BIM and the small construction firm: a critical perspective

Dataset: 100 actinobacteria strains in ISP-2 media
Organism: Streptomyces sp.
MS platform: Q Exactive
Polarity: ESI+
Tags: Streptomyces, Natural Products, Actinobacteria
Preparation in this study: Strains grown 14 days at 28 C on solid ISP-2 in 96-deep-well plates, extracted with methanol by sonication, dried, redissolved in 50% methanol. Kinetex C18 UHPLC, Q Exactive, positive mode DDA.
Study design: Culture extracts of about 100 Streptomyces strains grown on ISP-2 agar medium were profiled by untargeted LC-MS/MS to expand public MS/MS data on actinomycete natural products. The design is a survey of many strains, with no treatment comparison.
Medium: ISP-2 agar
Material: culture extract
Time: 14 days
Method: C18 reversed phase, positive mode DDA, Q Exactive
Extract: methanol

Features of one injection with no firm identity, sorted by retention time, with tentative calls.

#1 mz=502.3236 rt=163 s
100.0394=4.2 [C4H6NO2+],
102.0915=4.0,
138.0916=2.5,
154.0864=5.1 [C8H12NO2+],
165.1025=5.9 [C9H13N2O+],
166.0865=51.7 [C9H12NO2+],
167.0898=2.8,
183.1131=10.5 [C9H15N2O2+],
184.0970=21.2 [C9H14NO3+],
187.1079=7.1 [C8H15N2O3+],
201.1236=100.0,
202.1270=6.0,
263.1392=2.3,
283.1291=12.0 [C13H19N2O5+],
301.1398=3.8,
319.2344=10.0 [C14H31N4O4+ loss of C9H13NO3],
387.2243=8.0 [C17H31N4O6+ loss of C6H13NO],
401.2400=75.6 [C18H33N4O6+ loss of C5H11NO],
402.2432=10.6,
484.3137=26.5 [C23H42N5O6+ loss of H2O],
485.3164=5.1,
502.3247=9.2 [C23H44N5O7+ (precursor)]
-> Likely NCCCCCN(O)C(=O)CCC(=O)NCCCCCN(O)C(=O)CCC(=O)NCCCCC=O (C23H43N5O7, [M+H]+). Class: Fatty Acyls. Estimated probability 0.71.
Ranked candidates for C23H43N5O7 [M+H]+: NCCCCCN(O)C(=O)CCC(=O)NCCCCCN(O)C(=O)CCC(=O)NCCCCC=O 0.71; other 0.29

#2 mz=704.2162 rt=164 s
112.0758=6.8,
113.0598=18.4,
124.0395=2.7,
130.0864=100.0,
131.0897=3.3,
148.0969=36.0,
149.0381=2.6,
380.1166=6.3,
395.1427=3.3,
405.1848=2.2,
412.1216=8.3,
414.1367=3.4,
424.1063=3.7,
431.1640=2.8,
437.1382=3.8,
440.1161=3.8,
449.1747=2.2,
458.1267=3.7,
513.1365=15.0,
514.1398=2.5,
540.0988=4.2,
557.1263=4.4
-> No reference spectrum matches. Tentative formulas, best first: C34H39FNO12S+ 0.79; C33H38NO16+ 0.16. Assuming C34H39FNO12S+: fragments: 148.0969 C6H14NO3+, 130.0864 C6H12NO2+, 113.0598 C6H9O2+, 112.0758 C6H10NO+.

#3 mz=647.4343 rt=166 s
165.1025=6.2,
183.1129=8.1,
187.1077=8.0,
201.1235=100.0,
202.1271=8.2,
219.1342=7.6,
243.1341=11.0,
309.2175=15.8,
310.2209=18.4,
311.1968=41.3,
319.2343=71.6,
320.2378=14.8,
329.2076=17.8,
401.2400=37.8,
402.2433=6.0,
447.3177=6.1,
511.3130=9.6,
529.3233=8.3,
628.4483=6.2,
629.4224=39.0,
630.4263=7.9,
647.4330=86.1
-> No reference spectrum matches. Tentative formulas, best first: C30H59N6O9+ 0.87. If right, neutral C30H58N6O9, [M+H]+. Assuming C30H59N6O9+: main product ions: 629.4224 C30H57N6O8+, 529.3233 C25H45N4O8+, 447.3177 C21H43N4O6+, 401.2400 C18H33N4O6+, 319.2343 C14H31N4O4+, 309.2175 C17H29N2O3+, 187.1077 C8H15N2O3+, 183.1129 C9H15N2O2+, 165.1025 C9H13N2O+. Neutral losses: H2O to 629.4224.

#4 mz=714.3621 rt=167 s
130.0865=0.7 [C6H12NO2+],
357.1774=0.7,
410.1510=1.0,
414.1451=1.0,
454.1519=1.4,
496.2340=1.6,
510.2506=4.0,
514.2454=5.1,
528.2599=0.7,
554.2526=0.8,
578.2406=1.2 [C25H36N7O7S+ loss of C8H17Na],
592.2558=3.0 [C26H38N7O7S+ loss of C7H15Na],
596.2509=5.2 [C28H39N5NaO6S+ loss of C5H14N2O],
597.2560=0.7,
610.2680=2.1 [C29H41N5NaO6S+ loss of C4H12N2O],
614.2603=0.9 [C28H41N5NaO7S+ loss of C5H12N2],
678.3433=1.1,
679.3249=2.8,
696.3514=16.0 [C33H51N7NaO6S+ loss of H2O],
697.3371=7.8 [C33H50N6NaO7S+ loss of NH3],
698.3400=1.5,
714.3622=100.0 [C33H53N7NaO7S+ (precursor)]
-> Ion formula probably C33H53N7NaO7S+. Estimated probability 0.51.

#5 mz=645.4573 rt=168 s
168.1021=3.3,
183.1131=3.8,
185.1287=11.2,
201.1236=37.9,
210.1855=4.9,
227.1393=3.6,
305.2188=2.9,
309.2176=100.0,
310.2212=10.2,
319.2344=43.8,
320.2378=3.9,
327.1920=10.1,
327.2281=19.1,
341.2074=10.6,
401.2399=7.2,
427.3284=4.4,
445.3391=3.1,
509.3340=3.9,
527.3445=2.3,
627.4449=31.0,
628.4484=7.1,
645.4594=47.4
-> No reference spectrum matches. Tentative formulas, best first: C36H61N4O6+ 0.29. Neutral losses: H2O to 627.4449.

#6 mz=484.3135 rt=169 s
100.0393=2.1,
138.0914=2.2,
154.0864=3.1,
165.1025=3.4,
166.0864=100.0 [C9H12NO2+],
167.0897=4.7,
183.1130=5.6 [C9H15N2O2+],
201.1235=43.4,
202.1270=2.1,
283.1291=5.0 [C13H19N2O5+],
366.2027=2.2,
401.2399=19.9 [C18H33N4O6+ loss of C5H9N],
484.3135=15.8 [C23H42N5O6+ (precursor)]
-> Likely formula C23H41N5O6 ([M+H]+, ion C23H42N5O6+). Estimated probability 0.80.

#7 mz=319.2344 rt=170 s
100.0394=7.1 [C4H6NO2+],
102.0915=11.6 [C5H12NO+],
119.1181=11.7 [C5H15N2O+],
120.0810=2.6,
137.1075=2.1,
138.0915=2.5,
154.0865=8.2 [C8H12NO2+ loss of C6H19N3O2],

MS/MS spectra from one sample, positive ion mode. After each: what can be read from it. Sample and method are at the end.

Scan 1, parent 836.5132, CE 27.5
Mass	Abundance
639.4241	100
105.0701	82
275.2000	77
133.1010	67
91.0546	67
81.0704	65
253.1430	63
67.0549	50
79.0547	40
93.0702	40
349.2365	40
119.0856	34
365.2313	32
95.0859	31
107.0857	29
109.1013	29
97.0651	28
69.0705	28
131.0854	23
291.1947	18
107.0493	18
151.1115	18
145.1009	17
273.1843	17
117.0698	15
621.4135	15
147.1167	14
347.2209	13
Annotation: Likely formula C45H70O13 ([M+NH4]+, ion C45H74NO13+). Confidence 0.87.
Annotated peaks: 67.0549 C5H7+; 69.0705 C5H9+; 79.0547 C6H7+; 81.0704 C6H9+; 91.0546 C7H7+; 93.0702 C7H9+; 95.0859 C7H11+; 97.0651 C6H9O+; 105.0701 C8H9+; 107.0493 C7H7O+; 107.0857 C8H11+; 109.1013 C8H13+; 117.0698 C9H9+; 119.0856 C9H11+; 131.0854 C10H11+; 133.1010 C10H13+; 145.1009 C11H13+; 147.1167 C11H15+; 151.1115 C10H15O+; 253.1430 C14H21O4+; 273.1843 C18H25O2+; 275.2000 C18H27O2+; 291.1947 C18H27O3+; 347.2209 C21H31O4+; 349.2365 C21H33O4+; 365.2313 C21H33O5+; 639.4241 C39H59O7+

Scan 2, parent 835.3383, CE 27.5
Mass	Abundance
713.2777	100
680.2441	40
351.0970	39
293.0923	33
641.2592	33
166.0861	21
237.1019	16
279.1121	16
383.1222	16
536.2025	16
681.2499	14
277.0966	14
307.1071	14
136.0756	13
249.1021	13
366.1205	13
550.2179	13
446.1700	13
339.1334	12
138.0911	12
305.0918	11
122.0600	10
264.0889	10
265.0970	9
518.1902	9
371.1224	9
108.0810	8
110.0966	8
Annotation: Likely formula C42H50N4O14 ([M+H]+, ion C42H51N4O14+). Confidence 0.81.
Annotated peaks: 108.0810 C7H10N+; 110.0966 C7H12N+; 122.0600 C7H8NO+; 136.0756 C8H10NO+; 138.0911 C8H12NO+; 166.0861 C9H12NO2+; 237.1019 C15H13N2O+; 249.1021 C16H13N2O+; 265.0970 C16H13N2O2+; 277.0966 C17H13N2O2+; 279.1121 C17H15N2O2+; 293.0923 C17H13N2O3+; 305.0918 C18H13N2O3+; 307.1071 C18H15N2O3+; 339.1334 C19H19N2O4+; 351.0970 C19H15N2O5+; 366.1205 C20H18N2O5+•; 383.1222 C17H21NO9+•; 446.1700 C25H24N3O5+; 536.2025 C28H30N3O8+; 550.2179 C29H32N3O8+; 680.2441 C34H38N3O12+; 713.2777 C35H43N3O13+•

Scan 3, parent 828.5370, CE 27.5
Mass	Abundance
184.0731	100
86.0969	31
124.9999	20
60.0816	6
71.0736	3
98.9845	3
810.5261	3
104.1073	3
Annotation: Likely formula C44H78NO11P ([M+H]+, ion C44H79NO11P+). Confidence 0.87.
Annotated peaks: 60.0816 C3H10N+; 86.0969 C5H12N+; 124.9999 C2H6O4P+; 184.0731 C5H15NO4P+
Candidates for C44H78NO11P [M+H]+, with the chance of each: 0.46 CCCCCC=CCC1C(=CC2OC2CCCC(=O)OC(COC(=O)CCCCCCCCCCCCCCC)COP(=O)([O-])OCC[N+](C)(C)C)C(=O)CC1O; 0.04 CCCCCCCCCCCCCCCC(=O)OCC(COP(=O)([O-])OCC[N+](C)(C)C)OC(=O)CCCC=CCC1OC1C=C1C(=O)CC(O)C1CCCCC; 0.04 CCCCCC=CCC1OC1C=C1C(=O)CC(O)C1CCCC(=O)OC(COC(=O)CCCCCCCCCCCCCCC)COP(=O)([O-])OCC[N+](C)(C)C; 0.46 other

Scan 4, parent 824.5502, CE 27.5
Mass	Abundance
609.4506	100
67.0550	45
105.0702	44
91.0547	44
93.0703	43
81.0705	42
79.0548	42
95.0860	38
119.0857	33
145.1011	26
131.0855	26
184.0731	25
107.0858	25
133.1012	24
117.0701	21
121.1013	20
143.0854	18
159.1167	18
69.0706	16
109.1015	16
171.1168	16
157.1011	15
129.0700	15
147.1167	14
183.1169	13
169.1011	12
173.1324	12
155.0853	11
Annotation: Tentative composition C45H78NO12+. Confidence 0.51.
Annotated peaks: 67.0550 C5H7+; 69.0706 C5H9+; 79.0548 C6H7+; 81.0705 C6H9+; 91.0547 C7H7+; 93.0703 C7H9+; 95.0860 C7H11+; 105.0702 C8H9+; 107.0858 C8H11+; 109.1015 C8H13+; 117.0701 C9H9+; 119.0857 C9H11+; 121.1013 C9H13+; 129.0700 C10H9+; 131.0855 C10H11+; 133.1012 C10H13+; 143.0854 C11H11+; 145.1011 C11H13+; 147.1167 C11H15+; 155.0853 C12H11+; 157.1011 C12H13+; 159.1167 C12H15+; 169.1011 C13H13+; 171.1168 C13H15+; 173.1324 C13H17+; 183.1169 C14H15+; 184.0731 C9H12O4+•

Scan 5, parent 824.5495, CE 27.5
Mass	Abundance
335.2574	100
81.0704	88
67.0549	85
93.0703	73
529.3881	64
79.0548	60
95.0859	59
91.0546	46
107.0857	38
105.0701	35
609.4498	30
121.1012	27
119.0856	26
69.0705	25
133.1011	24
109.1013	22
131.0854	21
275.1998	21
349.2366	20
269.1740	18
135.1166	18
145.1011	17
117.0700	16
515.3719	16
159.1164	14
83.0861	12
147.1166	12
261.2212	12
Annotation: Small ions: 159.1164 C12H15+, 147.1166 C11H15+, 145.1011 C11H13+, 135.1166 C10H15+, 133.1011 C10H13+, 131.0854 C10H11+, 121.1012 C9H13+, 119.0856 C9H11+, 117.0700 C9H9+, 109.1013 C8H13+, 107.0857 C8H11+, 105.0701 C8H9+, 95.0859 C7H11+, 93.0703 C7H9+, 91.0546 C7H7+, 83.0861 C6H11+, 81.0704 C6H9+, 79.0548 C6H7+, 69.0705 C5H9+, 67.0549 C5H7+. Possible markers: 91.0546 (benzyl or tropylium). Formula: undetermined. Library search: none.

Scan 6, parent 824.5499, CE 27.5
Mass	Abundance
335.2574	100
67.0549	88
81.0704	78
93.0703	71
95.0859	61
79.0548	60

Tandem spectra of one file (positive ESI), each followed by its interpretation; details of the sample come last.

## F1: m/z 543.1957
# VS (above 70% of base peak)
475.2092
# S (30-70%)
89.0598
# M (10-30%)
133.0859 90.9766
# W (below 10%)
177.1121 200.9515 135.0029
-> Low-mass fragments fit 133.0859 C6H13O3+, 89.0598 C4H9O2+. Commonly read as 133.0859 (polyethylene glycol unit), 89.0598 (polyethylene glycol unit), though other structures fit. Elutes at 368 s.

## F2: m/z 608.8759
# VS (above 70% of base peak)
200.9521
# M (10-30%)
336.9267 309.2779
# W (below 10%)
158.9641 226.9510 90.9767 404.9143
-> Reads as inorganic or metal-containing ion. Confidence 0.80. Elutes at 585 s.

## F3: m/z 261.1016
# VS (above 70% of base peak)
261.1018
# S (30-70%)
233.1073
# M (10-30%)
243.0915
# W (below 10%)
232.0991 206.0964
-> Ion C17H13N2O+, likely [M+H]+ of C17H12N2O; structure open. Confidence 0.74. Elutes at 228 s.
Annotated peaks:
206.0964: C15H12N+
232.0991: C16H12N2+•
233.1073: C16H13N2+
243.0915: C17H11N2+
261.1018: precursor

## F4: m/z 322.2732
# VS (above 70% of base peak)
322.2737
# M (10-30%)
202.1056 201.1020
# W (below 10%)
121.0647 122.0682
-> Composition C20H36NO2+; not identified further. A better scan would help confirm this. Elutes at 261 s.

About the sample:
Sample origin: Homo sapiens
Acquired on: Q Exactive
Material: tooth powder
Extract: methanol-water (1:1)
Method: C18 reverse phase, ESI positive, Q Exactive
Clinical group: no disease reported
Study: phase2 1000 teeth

The need for technological and administrative innovation is a recurrent theme in the UK construction reform agenda, but generic improvement recipes are beginning to give way to a more focused prescription; Building Information Modelling (BIM). The current strategy is to mandate the use of BIM for government projects as a way of integrating the design, construction and operation of publically procured buildings. This aspiration represents a partial turn away from a focus on managerialist agendas towards a belief in the power of digital practices to achieve the aspiration of integrated working, collaboration and innovation, a trend that is being reflected globally in relation to both national and firm-level policy interventions. In this paper we subject this ‘BIM revolution’ to critical scrutiny. By drawing on theories of the digital divide we develop a critical discourse around the ways in which political reform agendas centred on BIM might not stimulate innovation on a wider scale, but could act to disenfranchise small firms who are unable (or unwilling) to engage with them. This critical analysis presents important new research questions around the technocratic optimism which pervades the current reform discourse, the trajectory of industry development that it creates, and the policy process itself.